Our next spotlight in the Famous Dentists series is the Wild West gunfighter John Henry “Doc” Holliday. Before he became famous for dueling, Doc Holliday was a dentist, which is where he got his nickname.
Find out what is fact and what is fiction for this legendary man and why his dentistry career is not what he is best remembered for.
John Henry was born August 14, 1851 in Griffin, Georgia. As a 19-year-old, Holliday began dental school in Philadelphia, where he graduated two years later. Unfortunately, his career was unsteady due to coughing caused by tuberculosis.
In 1873, Doc moved to Texas to open a dentist office, but quickly realized that he could make more money through gambling, until he was arrested for illegal gambling, forcing him to move to Denver, and later Dakota.
The whole time Holliday continued to gamble, practice dentistry, and get into altercations. He became friends with famous Western hero Wyatt Earp and travelled around gambling. The pair got into a few barroom brawls, and Doc even received a nearly fatal gunshot wound.
Gunfight at the O.K. Corral
Doc Holliday continued to move westward in the early 1880s, out of civilized areas and into cities where he could still make a dis-honest living. In Tombstone, Arizona Territory, he got involved in a dispute between the Earp family and the outlaw Cowboys, who faced off in what is now known as The Gunfight at the O.K. Corral. Three Cowboys died in the fight while the other two fled, and Doc was minorly wounded. The gunfight led to more violence that quickly escalated into the murder of Wyatt’s brother, Virgil Earp.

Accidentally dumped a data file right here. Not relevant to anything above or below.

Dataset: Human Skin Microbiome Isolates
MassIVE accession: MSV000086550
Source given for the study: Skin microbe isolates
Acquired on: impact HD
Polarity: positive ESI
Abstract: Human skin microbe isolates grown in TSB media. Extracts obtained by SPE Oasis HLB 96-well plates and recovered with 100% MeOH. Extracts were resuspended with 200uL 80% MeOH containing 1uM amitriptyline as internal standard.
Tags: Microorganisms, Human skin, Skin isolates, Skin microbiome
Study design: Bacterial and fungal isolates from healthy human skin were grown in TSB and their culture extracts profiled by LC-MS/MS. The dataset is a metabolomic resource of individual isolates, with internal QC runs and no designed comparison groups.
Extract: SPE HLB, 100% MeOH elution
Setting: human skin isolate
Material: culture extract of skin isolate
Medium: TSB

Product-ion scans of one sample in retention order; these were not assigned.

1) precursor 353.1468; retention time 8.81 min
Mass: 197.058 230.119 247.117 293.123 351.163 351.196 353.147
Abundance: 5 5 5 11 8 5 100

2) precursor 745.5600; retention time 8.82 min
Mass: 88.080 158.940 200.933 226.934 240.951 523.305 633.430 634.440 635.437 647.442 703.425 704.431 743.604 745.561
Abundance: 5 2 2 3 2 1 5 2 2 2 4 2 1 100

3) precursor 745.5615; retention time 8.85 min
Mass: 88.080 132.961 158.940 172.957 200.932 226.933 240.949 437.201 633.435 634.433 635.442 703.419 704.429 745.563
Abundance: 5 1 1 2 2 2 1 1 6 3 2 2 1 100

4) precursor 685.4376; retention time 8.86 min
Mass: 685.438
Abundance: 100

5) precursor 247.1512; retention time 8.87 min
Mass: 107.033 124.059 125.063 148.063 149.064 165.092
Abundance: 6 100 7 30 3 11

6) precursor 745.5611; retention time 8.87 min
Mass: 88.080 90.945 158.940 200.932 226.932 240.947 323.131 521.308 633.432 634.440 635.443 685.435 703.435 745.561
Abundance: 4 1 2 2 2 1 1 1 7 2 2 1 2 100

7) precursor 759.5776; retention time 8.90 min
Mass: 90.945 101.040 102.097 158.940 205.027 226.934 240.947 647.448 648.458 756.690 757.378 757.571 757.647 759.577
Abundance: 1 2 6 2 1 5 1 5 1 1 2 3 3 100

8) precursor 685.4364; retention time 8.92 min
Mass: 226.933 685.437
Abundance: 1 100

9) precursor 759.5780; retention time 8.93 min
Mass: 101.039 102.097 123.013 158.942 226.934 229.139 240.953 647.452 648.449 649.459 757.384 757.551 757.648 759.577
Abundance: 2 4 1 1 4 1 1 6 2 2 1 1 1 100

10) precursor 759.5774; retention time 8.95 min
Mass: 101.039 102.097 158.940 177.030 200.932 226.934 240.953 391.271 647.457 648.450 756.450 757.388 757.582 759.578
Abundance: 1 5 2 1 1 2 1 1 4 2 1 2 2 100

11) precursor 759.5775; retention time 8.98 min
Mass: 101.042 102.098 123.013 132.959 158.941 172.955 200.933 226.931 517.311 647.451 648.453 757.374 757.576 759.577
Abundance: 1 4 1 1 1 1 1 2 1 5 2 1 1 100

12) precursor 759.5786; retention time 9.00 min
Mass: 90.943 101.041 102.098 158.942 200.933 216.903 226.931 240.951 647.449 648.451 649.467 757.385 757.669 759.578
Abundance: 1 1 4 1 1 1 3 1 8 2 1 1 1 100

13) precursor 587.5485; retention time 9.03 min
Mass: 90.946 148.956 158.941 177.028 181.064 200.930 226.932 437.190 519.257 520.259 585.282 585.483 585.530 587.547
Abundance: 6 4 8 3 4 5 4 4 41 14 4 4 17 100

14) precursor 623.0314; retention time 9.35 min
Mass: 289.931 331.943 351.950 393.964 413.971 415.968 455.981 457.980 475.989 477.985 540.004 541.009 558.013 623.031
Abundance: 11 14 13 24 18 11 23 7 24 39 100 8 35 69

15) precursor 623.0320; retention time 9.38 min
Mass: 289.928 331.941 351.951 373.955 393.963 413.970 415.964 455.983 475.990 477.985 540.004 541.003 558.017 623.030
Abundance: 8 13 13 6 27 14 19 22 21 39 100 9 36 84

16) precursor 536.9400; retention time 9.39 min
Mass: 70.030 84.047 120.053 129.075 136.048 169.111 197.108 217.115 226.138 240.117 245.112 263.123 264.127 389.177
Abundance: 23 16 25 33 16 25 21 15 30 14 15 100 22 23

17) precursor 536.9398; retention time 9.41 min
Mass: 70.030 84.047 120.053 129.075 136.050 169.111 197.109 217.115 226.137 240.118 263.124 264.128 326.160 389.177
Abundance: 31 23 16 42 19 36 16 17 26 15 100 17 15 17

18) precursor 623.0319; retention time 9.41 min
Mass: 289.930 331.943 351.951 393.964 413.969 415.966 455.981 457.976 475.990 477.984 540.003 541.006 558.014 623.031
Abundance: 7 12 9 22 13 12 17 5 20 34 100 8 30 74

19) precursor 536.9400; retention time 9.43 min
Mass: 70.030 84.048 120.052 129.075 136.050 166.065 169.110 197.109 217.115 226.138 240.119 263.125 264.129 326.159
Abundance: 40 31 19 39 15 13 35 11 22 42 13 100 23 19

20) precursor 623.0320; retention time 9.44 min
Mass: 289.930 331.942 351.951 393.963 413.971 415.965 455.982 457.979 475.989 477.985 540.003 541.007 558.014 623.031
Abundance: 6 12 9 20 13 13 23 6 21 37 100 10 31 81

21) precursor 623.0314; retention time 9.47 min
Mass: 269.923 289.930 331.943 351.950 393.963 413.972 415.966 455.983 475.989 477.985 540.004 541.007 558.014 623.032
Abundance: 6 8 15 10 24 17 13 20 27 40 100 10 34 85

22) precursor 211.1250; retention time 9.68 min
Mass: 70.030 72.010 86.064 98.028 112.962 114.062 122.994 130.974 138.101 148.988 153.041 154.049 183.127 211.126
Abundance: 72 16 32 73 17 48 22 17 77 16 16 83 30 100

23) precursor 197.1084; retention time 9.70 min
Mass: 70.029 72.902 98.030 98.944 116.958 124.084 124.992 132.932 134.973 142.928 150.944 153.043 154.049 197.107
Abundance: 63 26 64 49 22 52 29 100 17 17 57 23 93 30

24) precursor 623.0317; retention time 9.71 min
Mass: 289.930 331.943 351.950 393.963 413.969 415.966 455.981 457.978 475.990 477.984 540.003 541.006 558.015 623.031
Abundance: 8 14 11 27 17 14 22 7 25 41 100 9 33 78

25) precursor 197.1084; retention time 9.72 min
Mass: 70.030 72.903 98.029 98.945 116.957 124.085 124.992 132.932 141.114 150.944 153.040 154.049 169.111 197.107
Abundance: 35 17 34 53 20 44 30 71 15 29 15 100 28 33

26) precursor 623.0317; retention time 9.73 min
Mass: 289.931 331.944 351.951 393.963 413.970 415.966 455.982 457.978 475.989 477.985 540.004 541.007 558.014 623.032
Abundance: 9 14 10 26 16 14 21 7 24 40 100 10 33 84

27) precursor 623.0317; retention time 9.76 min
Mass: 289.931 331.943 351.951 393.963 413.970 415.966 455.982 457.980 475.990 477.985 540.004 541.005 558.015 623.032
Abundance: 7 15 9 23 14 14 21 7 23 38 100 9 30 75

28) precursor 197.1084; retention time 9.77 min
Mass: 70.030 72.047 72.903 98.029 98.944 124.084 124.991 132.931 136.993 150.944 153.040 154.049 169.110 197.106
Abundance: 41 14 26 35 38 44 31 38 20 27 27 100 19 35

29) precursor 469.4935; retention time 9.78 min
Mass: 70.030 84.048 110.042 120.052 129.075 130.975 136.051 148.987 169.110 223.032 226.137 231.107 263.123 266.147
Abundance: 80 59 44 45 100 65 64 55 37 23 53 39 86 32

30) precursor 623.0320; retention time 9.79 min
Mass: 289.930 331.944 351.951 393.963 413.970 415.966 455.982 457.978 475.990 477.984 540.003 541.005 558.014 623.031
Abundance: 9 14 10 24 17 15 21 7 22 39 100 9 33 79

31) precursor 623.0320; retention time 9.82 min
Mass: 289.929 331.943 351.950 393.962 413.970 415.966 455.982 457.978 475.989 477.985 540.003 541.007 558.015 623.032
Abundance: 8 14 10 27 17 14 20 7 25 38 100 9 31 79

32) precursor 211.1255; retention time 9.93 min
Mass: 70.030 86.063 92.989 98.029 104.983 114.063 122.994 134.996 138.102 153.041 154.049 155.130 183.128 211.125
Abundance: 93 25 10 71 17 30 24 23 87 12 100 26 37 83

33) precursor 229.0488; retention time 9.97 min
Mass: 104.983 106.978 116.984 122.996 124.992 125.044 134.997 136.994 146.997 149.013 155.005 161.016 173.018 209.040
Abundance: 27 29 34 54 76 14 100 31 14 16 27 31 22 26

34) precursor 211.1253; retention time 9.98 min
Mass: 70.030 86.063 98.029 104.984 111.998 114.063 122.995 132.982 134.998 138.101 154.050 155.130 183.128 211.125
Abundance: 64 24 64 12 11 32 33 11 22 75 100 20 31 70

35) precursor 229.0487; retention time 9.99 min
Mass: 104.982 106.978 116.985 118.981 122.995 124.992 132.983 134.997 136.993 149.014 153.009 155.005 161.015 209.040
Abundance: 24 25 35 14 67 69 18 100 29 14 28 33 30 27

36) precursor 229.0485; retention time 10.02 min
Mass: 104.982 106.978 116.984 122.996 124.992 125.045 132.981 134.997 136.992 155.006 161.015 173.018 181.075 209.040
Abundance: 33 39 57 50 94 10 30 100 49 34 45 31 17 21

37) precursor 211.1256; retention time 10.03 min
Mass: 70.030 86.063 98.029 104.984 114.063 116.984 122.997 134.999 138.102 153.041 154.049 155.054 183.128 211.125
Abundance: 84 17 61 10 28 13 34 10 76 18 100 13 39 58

Wyatt became a U.S. Marshall and deputized his followers, including Doc, as they tracked down the killers. They eventually got revenge, although the legality is questionable.
Holliday died on November 8, 1887 at 36 years of age from health complications, likely caused by excessive drinking and his tuberculosis.
Legend Larger Than the Man
Doc Holliday was not really the fearless gunfighter that he is portrayed as in popular culture; he was really a tragic case. For all his legend, he actually closer resembled a drunk and a criminal.
It is intriguing to imagine what would have happened had he not contracted tuberculosis at a young age; he likely would have stuck with dentistry rather than being forced to earn a living by gambling.
In the end, maybe the words of his friend Wyatt Earp best sum up his life:
“Doc was a dentist, not a lawman or an assassin, whom necessity had made a gambler; a gentleman whom disease had made a frontier vagabond; a philosopher whom life had made a caustic wit; a long lean ash-blond fellow nearly dead with consumption, and at the same time the most skillful gambler and the nerviest, speediest, deadliest man with a six-gun that I ever knew.”